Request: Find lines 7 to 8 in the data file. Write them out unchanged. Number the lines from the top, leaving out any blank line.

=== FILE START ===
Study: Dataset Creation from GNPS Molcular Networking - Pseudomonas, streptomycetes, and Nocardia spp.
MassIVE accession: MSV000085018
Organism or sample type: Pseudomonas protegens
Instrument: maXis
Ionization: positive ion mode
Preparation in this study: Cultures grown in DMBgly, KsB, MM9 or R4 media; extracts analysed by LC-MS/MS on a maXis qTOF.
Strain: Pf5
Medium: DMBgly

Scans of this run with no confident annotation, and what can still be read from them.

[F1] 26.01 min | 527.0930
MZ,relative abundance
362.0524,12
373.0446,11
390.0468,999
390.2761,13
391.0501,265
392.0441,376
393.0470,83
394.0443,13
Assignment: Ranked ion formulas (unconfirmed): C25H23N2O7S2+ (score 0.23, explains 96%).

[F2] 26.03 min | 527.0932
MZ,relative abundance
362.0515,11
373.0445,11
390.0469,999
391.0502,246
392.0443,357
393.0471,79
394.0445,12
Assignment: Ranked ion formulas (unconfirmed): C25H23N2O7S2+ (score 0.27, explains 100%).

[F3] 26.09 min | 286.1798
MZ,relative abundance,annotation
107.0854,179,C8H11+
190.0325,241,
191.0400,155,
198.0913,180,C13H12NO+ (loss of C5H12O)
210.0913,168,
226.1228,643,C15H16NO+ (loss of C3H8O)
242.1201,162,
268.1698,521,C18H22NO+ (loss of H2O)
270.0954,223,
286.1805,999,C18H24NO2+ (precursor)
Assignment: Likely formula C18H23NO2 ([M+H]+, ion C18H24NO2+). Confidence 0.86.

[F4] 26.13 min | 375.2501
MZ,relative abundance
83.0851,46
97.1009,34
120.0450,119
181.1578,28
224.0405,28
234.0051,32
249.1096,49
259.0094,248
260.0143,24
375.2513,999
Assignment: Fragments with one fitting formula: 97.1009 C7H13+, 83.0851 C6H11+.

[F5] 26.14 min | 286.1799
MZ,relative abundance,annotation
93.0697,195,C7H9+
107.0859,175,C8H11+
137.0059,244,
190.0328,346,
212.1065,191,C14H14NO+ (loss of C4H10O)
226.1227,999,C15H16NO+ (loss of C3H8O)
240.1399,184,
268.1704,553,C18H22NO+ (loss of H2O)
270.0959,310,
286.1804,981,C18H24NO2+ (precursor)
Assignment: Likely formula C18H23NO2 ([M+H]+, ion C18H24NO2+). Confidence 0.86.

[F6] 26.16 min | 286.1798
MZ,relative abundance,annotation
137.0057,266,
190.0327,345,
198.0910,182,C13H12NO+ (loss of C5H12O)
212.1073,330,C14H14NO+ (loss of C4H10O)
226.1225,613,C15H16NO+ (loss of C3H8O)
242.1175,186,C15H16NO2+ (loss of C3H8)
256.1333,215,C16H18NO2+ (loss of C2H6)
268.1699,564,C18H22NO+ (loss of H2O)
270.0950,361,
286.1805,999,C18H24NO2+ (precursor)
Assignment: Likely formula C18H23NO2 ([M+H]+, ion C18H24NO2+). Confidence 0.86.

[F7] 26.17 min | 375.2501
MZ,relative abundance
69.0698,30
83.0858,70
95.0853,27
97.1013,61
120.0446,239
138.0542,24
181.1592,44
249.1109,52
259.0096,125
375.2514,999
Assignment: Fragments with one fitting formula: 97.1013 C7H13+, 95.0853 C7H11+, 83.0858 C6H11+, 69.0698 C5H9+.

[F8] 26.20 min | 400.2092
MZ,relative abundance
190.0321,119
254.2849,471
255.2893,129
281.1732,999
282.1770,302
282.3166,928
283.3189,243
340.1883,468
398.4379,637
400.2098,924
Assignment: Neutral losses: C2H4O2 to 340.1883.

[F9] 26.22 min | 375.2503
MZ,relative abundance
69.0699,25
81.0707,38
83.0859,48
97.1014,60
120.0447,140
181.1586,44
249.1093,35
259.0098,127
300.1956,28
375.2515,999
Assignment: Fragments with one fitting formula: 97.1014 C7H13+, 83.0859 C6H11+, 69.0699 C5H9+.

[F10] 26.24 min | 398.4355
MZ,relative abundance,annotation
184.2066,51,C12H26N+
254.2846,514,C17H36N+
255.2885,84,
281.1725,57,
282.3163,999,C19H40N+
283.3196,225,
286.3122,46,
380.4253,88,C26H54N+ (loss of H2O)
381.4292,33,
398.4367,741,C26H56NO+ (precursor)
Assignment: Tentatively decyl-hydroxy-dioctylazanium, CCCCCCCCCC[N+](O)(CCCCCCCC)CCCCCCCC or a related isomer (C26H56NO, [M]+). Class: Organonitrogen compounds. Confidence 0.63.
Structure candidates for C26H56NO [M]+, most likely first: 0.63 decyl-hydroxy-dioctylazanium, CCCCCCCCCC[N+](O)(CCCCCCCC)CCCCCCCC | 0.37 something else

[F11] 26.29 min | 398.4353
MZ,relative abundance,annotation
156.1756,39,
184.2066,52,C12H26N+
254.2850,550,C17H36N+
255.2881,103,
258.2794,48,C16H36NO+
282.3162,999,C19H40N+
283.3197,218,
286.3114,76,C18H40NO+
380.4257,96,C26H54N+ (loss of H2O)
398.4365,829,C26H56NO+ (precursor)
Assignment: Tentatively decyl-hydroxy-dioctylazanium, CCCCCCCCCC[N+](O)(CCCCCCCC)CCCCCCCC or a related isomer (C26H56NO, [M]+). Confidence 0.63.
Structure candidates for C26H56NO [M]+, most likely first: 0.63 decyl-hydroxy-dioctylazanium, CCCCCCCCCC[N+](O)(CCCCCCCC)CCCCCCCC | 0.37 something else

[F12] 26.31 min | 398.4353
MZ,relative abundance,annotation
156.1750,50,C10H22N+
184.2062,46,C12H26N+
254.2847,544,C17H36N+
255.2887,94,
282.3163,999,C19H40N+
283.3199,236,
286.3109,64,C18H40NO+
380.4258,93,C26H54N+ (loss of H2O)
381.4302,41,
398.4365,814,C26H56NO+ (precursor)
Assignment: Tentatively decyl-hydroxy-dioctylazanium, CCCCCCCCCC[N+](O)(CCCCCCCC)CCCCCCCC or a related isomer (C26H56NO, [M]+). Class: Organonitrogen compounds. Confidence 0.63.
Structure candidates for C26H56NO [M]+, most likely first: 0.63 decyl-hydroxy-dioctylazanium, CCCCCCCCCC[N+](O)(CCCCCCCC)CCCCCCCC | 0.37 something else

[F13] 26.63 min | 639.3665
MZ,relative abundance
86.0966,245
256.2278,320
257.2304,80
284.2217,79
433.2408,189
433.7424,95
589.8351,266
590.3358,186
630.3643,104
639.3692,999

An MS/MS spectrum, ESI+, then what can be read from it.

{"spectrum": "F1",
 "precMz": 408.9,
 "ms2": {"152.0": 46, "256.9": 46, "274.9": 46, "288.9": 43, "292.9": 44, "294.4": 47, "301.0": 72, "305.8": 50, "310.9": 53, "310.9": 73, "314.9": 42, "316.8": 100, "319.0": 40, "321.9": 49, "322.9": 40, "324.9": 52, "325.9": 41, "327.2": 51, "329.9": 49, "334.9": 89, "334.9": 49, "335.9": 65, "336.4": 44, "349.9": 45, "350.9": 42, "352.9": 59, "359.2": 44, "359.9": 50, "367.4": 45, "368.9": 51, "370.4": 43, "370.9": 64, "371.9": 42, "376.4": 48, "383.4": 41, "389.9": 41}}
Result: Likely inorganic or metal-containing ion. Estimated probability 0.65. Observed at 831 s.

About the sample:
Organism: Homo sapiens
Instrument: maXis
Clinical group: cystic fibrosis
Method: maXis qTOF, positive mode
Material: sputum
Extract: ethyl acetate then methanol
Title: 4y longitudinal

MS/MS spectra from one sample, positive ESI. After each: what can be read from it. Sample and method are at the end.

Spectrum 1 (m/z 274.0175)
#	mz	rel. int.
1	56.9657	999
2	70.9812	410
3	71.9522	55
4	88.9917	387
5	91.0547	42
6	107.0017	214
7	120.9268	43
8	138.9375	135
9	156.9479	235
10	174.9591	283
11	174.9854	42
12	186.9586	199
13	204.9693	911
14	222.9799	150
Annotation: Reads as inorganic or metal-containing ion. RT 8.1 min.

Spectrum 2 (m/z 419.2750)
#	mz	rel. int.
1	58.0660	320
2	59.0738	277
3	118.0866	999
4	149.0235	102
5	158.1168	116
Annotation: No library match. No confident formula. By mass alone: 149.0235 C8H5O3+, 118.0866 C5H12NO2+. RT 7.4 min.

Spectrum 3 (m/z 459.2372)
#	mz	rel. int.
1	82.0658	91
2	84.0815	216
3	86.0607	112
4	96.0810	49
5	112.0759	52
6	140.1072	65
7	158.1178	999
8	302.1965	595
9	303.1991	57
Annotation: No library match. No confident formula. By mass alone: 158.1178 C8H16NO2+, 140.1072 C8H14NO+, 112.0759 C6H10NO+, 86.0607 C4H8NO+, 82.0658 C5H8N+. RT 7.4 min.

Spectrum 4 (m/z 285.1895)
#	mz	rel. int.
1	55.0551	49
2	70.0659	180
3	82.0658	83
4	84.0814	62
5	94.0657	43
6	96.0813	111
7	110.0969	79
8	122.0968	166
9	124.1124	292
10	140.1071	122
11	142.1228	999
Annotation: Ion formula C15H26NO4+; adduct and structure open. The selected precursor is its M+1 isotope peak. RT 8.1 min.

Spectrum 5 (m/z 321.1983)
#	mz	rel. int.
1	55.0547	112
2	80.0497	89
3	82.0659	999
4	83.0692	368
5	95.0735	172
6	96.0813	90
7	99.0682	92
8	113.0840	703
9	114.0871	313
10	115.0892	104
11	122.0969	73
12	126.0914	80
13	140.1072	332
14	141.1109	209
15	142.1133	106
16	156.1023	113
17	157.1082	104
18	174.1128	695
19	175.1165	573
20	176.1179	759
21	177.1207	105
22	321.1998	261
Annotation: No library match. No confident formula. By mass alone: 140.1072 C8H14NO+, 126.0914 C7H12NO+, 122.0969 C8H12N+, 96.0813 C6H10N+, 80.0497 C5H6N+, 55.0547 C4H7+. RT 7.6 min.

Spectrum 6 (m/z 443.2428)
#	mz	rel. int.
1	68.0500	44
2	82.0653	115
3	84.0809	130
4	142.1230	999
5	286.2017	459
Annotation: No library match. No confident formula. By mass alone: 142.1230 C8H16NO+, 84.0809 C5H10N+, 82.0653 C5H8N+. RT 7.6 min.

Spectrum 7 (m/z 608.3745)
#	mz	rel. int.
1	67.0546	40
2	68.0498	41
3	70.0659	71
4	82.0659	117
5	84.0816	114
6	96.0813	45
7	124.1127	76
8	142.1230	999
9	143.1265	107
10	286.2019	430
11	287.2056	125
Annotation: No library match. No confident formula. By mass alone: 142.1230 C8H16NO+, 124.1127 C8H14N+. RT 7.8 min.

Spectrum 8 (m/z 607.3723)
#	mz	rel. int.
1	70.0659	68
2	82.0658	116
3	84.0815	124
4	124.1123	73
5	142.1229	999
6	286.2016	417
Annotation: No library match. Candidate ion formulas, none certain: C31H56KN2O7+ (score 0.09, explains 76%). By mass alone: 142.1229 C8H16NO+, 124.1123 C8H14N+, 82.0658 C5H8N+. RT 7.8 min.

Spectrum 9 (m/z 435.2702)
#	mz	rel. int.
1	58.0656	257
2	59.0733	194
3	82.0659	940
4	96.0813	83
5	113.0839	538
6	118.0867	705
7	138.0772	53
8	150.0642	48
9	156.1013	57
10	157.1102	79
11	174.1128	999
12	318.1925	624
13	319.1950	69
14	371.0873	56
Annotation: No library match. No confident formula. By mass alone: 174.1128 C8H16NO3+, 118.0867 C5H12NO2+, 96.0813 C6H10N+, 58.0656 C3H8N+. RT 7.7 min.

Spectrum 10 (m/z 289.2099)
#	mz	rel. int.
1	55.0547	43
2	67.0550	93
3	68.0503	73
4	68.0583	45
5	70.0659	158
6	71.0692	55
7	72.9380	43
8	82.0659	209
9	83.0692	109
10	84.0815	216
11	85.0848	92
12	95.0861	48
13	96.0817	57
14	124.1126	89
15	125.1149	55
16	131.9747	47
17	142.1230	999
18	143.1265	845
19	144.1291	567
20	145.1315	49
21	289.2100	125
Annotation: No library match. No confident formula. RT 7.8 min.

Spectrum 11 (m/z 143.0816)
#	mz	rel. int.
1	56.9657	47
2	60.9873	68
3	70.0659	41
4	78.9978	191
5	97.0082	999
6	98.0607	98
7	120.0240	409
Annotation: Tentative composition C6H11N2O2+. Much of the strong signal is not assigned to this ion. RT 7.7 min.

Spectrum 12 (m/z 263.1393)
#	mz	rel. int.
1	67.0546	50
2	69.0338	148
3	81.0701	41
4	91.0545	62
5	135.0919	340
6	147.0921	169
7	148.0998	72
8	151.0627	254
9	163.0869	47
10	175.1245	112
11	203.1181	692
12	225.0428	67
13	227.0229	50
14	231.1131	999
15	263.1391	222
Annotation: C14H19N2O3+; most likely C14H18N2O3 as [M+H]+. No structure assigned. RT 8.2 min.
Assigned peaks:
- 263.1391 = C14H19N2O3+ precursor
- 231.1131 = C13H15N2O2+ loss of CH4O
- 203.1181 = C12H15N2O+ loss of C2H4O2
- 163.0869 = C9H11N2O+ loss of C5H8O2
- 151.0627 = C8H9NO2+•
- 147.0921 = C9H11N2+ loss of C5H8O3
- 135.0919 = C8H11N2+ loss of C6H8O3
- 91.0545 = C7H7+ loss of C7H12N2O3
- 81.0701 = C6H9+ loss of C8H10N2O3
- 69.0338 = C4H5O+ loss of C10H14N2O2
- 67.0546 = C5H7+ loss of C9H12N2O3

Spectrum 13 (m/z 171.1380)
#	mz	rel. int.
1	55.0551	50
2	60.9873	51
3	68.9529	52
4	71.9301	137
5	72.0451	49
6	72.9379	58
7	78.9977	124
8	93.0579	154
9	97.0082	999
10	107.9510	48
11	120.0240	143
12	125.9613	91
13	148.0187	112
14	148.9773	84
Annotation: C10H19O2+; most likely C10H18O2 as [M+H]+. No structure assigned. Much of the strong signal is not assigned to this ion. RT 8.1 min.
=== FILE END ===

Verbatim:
Strain: Pf5
Medium: DMBgly